Dietary magnesium and DNA repair capacity as risk factors for lung cancer.
Magnesium (Mg) is required for maintenance of genomic stability; however, data on the relationship between dietary Mg intake and lung cancer are lacking. In an ongoing lung cancer case-control study, we identified 1139 cases and 1210 matched healthy controls with data on both diet and DNA repair capacity (DRC). Dietary intake was assessed using a modified Block-NCI food frequency questionnaire and DRC was measured using the host-cell reactivation assay to assess repair in lymphocyte cultures. After adjustment for potential confounding factors including DRC, the odds ratios (ORs) and 95% confidence intervals (CIs) for lung cancer with increasing quartiles of dietary Mg intake were 1.0, 0.83 (0.66-1.05), 0.64 (0.50-0.83) and 0.47 (0.36-0.61), respectively, for all subjects (P-trend < 0.0001). Similar results were observed by histology and clinical stage of lung cancer. Low dietary Mg intake was associated with poorer DRC and increased risk of lung cancer. In joint effects analyses, compared with those with high dietary Mg intake and proficient DRC, the OR (95% CI) for lung cancer in the presence of both low dietary Mg and suboptimal DRC was 2.36 (1.83-3.04). Similar results were observed for men and women. The effects were more pronounced among older subjects (>60 years), current or heavier smokers, drinkers, those with a family history of cancer in first-degree relatives, small cell lung cancer and late-stage disease. These intriguing results need to be confirmed in prospective studies.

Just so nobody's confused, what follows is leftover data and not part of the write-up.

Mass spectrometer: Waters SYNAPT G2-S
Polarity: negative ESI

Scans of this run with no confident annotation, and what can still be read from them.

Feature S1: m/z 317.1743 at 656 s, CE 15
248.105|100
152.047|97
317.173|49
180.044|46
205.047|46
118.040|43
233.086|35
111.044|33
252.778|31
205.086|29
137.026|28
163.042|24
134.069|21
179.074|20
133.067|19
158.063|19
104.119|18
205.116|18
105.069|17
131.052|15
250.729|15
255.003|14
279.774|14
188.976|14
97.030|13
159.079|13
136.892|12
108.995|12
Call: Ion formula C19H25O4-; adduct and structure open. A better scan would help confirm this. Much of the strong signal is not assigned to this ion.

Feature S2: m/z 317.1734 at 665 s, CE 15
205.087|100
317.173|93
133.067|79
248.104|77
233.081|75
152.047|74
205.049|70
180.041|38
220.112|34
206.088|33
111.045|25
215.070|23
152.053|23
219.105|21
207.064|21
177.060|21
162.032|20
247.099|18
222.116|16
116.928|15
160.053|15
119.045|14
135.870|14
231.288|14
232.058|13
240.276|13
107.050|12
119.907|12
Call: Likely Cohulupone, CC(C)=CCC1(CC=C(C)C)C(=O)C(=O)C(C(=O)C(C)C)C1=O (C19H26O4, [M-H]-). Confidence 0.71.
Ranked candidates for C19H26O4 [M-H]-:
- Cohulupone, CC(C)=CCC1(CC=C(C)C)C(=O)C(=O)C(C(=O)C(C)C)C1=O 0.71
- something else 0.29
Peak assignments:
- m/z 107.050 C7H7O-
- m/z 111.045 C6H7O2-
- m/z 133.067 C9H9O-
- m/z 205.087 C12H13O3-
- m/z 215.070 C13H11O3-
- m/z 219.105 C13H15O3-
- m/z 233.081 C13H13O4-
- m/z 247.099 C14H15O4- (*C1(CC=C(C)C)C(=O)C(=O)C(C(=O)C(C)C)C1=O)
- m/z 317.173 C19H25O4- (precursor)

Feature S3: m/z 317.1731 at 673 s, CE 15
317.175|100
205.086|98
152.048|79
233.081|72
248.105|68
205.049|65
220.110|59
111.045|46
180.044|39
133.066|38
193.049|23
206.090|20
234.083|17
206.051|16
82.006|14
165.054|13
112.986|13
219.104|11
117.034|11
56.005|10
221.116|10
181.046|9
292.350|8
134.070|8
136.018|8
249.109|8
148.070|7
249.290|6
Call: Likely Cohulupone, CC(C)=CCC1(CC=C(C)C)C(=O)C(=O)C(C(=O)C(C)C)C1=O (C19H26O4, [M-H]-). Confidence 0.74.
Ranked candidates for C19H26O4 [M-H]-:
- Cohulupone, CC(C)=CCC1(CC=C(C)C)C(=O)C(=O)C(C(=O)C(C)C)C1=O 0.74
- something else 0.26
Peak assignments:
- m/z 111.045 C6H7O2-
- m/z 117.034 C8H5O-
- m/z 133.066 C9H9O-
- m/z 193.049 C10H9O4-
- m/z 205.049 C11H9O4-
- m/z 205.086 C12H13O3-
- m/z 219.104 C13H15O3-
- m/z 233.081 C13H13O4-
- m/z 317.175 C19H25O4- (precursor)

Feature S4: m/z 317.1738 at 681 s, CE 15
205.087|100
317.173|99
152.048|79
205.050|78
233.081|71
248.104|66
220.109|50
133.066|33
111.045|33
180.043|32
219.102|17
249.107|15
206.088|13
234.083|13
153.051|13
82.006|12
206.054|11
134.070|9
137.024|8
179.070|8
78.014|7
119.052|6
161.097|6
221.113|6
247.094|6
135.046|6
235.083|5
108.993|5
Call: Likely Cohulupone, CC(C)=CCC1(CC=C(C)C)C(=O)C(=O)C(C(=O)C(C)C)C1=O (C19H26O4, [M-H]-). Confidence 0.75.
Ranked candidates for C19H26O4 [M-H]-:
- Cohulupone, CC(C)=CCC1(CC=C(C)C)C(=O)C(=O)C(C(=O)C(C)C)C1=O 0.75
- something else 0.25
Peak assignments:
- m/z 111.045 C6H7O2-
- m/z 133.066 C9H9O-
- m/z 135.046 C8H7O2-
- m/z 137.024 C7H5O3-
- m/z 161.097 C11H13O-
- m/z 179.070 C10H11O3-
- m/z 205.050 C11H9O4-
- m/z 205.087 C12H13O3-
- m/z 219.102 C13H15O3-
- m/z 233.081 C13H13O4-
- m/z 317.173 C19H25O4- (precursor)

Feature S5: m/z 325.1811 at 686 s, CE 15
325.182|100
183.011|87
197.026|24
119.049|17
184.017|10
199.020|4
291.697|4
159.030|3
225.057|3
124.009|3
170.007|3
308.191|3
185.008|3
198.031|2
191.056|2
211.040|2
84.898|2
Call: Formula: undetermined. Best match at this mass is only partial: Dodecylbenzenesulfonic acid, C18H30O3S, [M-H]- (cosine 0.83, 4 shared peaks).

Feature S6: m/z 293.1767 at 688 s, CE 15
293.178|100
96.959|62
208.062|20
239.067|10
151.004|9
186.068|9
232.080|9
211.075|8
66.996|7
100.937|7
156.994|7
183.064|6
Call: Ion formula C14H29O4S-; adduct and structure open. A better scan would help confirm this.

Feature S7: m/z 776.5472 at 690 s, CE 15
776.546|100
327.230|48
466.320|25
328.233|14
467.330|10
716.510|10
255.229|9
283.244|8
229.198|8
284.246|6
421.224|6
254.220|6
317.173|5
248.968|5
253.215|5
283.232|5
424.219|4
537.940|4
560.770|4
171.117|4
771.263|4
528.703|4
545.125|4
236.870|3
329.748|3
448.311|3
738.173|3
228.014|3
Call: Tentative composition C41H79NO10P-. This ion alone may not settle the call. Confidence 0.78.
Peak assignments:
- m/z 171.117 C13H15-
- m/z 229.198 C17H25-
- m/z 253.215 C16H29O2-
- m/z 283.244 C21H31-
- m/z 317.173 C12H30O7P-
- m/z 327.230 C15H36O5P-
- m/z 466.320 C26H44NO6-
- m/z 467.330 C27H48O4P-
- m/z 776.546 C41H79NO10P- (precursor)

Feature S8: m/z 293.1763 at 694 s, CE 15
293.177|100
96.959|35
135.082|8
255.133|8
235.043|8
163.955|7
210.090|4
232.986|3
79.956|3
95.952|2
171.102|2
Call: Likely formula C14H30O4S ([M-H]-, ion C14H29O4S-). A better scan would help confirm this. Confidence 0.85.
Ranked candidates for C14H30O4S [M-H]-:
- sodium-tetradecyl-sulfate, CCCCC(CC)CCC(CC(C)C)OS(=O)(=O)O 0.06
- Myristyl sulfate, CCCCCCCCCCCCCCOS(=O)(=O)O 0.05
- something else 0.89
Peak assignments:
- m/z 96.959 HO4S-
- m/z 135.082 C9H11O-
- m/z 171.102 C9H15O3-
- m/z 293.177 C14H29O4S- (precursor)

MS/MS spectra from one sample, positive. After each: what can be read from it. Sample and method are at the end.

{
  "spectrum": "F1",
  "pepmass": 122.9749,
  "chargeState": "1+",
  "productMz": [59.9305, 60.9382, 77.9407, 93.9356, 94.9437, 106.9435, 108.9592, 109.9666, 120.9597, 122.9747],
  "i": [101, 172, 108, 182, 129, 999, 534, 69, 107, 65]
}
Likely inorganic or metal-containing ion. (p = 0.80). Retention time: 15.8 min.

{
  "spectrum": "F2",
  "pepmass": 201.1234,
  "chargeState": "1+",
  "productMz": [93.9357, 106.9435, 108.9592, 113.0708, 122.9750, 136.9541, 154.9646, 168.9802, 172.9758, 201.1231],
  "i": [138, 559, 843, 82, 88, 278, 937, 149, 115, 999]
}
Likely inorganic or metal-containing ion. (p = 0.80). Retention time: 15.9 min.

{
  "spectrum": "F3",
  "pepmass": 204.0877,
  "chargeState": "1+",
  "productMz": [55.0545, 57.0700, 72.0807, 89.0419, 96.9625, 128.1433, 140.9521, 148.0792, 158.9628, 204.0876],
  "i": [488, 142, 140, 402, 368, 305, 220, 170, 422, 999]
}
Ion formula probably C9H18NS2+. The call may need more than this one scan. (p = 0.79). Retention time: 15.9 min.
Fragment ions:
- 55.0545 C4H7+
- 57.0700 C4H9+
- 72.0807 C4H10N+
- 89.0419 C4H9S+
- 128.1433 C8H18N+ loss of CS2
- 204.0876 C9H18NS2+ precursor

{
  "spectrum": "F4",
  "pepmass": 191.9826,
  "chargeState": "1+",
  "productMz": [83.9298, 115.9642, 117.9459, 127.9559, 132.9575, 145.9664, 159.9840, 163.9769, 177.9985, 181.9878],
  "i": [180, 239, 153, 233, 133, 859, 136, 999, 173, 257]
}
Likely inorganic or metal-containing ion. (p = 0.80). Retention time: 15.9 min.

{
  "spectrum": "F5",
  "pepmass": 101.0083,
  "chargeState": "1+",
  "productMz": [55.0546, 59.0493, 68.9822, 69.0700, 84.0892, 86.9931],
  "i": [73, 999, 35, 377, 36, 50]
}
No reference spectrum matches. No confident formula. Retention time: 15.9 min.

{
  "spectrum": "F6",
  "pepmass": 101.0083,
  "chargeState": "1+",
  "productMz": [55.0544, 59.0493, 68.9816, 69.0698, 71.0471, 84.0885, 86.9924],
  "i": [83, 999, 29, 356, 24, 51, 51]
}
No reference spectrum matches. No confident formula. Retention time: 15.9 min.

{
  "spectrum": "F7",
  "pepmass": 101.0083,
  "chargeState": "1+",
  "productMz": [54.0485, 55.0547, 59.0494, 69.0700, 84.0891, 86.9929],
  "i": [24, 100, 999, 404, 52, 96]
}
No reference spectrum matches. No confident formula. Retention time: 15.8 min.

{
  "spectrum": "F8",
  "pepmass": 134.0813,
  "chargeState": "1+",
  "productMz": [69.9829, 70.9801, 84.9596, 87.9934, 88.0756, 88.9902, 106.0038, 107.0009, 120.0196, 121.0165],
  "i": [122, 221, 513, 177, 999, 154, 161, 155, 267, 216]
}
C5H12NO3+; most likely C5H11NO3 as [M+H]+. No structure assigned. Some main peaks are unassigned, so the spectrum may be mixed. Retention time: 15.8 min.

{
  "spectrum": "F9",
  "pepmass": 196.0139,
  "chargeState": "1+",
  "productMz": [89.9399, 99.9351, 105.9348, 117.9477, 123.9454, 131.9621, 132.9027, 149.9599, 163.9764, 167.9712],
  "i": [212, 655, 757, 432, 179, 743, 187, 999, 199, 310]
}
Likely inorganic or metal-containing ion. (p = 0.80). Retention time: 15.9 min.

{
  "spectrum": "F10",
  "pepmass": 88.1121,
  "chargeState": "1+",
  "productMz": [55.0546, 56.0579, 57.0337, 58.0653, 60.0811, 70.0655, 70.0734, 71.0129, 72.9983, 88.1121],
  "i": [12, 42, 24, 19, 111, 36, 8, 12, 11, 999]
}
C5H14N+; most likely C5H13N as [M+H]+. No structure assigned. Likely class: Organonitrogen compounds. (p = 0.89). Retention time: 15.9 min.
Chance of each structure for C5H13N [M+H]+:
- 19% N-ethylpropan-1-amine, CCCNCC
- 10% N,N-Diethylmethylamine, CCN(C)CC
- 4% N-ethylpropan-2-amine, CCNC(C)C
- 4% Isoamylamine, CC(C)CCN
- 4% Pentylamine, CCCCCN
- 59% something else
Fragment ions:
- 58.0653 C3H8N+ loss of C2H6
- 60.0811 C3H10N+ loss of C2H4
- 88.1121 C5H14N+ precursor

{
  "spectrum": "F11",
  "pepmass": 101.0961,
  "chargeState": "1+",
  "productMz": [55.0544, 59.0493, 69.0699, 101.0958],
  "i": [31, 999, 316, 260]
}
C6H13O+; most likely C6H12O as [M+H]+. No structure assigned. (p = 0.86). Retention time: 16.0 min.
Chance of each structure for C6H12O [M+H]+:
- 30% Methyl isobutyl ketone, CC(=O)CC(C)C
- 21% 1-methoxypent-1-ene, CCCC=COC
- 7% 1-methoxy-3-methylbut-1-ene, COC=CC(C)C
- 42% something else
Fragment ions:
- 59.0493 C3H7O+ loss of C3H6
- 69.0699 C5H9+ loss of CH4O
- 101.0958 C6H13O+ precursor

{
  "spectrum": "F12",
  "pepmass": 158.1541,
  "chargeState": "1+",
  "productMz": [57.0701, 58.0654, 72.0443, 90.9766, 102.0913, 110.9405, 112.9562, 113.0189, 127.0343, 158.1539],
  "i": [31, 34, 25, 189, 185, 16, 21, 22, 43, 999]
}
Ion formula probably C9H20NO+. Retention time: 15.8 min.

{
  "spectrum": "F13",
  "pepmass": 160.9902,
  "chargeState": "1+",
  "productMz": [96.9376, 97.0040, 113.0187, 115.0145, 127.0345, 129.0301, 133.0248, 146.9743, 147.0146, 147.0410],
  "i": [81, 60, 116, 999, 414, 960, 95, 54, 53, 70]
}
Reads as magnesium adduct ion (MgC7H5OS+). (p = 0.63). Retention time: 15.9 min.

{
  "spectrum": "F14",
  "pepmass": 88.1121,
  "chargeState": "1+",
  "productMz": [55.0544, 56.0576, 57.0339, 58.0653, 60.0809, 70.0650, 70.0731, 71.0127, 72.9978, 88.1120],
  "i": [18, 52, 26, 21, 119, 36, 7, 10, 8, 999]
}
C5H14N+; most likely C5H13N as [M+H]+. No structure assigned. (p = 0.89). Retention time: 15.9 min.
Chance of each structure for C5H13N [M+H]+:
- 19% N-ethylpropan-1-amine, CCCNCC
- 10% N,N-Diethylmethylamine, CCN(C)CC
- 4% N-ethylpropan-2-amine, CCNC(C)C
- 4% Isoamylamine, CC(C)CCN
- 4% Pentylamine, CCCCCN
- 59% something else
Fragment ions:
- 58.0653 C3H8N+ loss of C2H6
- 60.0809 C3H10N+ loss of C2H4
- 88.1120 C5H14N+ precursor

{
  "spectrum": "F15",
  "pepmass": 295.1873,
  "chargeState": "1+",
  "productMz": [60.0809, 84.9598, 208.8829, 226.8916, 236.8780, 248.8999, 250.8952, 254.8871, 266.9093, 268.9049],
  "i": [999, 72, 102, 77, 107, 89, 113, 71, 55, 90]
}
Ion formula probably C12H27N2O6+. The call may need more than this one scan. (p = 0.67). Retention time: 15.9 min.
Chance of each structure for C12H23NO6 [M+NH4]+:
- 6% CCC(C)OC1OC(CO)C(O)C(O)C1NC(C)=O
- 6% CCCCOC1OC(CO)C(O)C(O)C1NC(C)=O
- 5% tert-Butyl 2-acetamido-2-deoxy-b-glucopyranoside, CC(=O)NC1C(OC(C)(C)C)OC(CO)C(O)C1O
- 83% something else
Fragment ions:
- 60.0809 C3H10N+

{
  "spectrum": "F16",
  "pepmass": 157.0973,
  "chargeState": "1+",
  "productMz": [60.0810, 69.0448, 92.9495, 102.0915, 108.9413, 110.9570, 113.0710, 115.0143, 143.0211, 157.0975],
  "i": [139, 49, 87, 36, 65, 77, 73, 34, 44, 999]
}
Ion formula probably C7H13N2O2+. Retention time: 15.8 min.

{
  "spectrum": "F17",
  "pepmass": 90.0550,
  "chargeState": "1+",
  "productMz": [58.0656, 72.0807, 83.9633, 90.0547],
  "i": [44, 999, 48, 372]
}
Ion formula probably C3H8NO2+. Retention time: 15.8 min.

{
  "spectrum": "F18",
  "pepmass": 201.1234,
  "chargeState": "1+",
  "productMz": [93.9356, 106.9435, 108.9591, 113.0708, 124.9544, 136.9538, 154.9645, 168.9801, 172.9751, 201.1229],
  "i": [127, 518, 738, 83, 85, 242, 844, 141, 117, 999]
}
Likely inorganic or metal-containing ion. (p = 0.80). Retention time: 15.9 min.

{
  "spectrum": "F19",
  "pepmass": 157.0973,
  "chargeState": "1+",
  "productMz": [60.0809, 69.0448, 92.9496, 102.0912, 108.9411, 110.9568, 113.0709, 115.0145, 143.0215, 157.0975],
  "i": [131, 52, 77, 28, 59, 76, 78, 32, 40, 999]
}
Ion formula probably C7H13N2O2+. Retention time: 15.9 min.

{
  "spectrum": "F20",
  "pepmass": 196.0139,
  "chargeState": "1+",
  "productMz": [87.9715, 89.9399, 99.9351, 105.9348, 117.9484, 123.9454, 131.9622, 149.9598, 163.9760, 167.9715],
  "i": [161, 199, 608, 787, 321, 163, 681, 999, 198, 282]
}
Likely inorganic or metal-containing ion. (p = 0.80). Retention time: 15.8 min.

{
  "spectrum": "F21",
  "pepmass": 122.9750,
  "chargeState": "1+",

Mahabir, S; Wei, Q; Barrera, SL; Dong, YQ; Etzel, CJ; Spitz, MR; Forman, MR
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